Leon. Well, Neice, I hope to see you one day fitted with a husband.

Beat. Not 'till God make men of some other metal than earth ; would it not grieve a woman to be over:

master'd

me,

master'd with a piece of valiant dust ? to make account of her life to a clod of way-ward marle? no, uncle, I'll none; Adam's sons are my brethren, and, truly, I hold it a fin to match in my kindred.

Leon. Daughter, remember, what I told you; if the Prince do follicit you in that kind, you know your an{wer,

Beat. The fault will be in the musick, cousin, if you be not woo'd in good time; If the Prince be too important, tell him, there is measure in every thing, and fo dance out the Answer; for hear me, Hero, wooing, wedding, and repenting, is as a Scotch jig, a measure, and a cinque-pace; the first suit is hot and hasty, like a Scotch jig, and full as fantastical ; the wedding mannerly-modest, as a measure, full of fate and anchentry; and then comes repentance, and with his bad legs falls into the cinque-pace faster and faster, 'till he sinks

Leon. Cousin, you apprehend passing shrewdly.

Beat. I have a good eye, uncle, I can see a church by day-light.

Leon. The revellers are entring, brother ; make goed

into his grave.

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room.

Enter Don Pedro, Claudio, Benedick, Balthazar, and

others in Masquerade, Pedro. Lady, will you walk about with your friend?

Hero. So you walk' softly, and look sweetly, and say nothing, I am yours for the walk, and especially when I walk away:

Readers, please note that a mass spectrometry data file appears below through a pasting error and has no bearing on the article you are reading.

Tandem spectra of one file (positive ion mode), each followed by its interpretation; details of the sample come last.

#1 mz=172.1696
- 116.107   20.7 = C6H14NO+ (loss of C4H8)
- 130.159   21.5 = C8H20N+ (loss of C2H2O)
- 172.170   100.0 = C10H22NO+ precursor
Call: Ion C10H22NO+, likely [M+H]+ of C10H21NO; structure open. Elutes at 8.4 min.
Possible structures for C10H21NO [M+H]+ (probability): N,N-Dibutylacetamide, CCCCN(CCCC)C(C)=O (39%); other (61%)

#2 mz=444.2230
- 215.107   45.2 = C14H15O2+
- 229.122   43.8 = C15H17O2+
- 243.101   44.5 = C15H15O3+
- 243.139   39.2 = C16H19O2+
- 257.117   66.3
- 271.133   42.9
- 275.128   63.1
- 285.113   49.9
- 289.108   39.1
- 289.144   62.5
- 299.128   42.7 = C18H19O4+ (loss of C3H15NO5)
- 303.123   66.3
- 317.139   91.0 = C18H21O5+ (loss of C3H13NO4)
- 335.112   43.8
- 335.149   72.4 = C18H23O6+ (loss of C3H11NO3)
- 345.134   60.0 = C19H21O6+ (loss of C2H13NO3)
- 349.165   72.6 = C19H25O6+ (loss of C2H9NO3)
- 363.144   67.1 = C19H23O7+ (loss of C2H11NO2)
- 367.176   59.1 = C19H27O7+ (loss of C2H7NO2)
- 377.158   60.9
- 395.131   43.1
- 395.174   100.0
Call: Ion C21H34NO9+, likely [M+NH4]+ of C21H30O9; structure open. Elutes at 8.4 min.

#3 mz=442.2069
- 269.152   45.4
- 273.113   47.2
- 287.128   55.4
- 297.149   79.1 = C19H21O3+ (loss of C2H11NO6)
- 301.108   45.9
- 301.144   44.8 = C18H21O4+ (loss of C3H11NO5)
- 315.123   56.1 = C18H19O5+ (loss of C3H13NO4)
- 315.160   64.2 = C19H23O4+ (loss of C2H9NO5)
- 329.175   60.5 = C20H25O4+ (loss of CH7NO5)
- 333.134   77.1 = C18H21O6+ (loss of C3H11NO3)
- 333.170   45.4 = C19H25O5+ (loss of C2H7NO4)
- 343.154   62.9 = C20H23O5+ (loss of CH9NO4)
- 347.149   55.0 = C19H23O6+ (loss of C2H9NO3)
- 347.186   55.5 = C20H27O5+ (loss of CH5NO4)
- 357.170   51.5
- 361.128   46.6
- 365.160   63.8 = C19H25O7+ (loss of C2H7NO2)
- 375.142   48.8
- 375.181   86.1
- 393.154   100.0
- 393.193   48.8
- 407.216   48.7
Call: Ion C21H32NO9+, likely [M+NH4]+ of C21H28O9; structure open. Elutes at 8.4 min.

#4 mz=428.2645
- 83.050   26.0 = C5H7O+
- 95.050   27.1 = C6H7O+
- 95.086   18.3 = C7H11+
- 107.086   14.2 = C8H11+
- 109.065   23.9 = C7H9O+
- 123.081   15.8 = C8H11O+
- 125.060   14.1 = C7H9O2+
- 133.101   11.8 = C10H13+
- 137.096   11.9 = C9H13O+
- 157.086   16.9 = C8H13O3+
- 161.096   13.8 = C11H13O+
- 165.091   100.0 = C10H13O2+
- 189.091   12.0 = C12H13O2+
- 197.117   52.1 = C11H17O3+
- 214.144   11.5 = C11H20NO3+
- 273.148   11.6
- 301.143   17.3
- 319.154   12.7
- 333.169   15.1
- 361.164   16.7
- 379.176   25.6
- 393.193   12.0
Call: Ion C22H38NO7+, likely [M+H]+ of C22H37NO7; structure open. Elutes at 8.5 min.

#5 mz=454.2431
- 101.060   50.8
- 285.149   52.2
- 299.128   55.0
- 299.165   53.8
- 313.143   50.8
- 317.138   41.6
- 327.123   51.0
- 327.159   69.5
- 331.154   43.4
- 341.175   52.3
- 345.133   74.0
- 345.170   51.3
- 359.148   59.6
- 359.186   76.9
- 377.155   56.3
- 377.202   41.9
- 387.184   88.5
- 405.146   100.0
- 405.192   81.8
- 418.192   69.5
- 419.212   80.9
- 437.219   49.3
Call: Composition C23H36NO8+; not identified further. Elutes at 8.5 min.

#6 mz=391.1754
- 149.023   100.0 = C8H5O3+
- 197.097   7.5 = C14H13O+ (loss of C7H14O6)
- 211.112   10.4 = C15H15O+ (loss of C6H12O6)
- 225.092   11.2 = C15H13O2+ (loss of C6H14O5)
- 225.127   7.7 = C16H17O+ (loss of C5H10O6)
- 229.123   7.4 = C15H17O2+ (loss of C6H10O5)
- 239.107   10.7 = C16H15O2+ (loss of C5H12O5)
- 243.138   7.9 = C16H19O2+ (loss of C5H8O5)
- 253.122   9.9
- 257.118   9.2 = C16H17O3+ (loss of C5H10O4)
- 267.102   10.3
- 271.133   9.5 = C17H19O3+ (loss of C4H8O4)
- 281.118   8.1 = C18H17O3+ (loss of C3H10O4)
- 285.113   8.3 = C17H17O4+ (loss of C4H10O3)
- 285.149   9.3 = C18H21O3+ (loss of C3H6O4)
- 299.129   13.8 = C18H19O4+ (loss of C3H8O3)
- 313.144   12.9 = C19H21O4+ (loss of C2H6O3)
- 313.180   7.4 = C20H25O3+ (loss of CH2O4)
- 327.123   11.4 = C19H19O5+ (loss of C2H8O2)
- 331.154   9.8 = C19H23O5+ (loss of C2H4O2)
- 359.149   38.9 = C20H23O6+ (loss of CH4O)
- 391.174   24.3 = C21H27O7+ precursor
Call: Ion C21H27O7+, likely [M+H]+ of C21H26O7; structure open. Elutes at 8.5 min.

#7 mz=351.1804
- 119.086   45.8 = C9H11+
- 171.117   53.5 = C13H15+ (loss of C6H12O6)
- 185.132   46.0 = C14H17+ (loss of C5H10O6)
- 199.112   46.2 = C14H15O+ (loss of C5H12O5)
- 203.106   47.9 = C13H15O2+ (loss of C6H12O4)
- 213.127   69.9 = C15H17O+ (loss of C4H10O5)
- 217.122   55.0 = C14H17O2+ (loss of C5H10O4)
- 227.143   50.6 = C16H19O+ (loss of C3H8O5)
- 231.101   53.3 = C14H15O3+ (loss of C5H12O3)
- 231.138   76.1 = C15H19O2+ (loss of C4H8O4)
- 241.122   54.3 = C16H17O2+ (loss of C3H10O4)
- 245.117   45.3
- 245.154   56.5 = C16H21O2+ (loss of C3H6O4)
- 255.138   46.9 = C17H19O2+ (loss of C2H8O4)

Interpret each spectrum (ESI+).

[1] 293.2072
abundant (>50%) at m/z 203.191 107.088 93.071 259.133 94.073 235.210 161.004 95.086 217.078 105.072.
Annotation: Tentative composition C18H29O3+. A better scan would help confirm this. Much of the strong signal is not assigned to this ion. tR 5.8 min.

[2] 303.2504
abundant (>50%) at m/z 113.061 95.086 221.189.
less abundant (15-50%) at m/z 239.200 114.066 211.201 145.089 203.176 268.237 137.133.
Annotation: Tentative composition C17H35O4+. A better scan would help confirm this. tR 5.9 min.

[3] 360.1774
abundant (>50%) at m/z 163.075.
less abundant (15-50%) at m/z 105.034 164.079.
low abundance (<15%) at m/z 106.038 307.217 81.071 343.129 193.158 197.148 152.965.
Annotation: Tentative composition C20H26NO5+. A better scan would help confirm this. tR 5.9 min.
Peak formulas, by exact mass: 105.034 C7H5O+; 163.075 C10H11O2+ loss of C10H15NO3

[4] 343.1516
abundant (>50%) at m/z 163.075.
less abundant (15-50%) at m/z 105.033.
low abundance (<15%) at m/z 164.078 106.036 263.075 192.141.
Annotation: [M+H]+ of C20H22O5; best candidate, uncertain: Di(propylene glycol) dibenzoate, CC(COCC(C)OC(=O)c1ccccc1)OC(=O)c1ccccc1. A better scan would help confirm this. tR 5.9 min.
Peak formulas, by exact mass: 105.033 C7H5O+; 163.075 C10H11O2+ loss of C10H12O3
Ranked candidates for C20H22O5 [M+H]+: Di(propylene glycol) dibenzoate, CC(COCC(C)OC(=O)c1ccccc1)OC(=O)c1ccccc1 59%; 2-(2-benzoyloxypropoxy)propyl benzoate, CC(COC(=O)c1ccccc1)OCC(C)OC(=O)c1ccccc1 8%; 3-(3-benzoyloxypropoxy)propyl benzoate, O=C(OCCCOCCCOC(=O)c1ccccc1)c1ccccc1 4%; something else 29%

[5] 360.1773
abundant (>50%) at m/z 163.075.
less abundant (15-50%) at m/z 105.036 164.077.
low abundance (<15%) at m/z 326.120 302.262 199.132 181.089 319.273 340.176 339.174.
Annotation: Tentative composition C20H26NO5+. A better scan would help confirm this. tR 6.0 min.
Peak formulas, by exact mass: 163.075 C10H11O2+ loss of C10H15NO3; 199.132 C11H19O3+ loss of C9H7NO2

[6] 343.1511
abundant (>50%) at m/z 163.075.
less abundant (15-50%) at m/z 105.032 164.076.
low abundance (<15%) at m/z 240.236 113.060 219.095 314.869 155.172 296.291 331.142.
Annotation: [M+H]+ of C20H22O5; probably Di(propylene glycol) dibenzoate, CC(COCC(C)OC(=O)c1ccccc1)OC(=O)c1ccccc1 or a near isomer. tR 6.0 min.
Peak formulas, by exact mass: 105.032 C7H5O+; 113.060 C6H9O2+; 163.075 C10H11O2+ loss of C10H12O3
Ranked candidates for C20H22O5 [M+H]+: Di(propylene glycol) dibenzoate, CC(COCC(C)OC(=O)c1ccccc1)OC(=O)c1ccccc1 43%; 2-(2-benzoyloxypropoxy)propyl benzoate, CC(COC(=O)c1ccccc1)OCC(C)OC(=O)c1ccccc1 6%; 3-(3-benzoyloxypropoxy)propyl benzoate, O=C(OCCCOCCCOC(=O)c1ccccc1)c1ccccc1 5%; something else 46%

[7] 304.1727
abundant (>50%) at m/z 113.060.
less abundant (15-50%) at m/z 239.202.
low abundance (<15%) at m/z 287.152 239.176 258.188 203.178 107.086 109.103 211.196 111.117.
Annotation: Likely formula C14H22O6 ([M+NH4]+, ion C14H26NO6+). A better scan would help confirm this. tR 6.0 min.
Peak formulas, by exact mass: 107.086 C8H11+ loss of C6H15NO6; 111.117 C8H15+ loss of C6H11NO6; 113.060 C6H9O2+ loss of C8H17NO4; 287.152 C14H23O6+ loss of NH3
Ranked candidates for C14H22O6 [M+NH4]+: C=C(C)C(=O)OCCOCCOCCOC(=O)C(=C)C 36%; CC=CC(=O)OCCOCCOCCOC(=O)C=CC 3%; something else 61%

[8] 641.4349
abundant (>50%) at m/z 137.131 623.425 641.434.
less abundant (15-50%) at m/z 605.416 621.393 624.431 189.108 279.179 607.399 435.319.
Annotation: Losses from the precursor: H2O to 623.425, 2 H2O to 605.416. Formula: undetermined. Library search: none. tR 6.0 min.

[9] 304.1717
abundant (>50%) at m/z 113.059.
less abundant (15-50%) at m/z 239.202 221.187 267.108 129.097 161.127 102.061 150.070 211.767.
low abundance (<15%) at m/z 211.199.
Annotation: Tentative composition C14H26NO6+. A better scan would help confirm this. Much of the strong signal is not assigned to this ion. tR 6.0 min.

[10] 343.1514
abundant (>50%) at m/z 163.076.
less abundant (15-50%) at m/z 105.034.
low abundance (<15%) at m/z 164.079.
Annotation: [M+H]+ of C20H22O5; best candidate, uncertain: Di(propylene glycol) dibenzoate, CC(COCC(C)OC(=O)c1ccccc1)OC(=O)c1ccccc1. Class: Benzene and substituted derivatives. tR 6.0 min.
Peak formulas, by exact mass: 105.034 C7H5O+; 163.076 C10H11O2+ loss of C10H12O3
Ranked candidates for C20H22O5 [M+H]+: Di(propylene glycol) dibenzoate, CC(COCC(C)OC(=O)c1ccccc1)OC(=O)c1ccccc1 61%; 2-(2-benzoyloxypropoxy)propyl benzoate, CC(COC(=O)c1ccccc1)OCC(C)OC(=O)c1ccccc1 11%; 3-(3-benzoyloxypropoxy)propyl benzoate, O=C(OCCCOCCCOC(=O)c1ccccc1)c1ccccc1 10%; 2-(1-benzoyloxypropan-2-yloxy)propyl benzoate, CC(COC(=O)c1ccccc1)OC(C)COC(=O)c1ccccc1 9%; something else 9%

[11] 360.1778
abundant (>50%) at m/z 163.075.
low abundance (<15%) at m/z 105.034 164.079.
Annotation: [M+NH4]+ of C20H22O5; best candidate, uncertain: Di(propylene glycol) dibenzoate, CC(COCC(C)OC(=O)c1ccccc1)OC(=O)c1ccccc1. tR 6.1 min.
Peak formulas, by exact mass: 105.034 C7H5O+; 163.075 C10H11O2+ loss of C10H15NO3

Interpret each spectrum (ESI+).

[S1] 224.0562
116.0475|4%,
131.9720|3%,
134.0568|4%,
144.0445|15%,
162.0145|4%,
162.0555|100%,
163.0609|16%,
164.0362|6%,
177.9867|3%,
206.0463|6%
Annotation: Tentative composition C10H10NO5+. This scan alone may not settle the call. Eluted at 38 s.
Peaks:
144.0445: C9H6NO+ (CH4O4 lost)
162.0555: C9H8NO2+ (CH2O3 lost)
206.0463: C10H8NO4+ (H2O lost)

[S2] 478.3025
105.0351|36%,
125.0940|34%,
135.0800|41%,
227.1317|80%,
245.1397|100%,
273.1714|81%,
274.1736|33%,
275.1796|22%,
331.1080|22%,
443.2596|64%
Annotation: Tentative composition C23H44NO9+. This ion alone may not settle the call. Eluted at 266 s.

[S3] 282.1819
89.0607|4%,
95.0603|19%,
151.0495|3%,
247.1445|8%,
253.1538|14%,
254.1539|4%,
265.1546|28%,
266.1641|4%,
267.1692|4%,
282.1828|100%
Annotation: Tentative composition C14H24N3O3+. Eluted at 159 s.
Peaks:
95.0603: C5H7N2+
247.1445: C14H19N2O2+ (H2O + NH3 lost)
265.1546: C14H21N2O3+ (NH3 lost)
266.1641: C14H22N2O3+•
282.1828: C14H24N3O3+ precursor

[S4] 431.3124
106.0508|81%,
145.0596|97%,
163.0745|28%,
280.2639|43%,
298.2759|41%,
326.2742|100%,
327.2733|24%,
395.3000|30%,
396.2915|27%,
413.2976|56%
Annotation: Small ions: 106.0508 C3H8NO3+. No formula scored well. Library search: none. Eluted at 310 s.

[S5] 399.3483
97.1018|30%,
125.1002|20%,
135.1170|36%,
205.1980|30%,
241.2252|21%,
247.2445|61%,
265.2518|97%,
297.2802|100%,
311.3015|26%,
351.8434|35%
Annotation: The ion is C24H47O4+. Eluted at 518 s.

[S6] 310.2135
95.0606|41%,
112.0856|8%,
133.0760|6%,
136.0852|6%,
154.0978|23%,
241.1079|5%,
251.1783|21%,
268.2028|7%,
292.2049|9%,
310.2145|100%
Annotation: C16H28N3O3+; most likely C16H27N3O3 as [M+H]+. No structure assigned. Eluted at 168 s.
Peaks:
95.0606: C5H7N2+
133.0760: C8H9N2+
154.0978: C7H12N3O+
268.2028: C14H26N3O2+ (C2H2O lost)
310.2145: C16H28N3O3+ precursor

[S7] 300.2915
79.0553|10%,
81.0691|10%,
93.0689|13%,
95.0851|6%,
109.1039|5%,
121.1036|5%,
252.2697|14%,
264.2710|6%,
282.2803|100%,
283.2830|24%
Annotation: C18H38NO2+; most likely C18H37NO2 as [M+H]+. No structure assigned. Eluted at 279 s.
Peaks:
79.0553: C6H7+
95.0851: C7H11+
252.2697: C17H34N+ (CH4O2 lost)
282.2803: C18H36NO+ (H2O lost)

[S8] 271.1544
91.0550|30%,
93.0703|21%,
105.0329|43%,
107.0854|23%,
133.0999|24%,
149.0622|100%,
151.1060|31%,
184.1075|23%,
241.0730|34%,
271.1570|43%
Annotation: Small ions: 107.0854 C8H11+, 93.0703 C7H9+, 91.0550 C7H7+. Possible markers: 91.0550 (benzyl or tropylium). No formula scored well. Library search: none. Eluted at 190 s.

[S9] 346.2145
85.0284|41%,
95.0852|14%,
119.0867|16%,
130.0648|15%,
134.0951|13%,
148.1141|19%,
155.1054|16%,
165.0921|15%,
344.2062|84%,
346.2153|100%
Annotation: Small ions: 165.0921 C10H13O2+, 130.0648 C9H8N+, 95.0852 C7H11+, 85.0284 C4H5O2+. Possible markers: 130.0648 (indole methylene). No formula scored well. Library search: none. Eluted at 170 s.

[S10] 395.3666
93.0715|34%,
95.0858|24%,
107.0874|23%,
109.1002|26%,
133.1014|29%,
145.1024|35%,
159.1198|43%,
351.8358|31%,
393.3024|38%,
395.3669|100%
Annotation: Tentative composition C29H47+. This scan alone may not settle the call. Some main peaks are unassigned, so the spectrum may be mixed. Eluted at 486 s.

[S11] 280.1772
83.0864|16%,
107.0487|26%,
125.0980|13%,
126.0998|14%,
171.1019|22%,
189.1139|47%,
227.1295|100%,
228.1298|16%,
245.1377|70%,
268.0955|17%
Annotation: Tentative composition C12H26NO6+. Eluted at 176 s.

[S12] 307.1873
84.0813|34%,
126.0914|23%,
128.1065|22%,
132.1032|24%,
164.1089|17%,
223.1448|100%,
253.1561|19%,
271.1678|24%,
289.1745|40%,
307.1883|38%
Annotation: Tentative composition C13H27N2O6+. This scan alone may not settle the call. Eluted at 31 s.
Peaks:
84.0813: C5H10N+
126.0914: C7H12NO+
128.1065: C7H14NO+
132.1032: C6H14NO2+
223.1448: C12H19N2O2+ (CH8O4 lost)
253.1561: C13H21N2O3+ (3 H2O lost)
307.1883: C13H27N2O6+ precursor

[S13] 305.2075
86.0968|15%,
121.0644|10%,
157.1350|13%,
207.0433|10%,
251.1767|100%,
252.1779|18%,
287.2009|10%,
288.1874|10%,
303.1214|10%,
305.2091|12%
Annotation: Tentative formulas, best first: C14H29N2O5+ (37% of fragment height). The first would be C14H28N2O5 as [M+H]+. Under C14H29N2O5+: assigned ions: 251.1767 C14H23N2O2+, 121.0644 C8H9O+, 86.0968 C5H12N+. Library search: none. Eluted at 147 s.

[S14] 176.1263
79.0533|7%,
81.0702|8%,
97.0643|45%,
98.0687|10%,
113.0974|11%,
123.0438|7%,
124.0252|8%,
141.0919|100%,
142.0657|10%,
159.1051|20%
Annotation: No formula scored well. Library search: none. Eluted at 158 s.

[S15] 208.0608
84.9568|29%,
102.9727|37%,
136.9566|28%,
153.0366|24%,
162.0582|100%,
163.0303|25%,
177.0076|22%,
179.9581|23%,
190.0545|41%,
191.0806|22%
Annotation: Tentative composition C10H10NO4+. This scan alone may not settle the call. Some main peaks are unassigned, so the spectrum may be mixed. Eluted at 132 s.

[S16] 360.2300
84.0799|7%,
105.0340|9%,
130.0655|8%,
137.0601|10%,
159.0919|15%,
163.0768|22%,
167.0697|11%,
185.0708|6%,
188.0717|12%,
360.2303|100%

Pedro. With me in your company?
Hero. I may say so, when I please.
Pedro. And when please you to say so?

Hero. When I like your favour ; for God defend, the fute should be like the case !

Pedro. (4) My visor is Philemon's roof.; within the house is Jove.

Hero, (1) My Visor is Philemon's Roof, within the House is Love.] Thus the whole Stream of the Copics, from the first down

wards.

Hero. Why, then your visor should be thatch'd.
Pedro. Speak low, if you speak love.
Balth. Well; I would, you did like me. (5)

Marg. So would not I for your own sake, for I have many ill qualities.

Balth. Which is one?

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wards. I must own, this Passage for a long while appear'd very obscure to me, and gave me much Trouble in attempting to understand it. Hero says to Don Pedro, God forbid, the Lute should be like the Case! i. e. that your Face should be as homely and as course as your Mask. Upon this, Don Pedro compares his Visor to Philemon's Roof. 'Tis plain, the Poec alludes to the Story of Baucis and Philemon from Ovid: And this old Couple, as the Roman Poçt describes it, liv'd in a Thatch'd Cottage;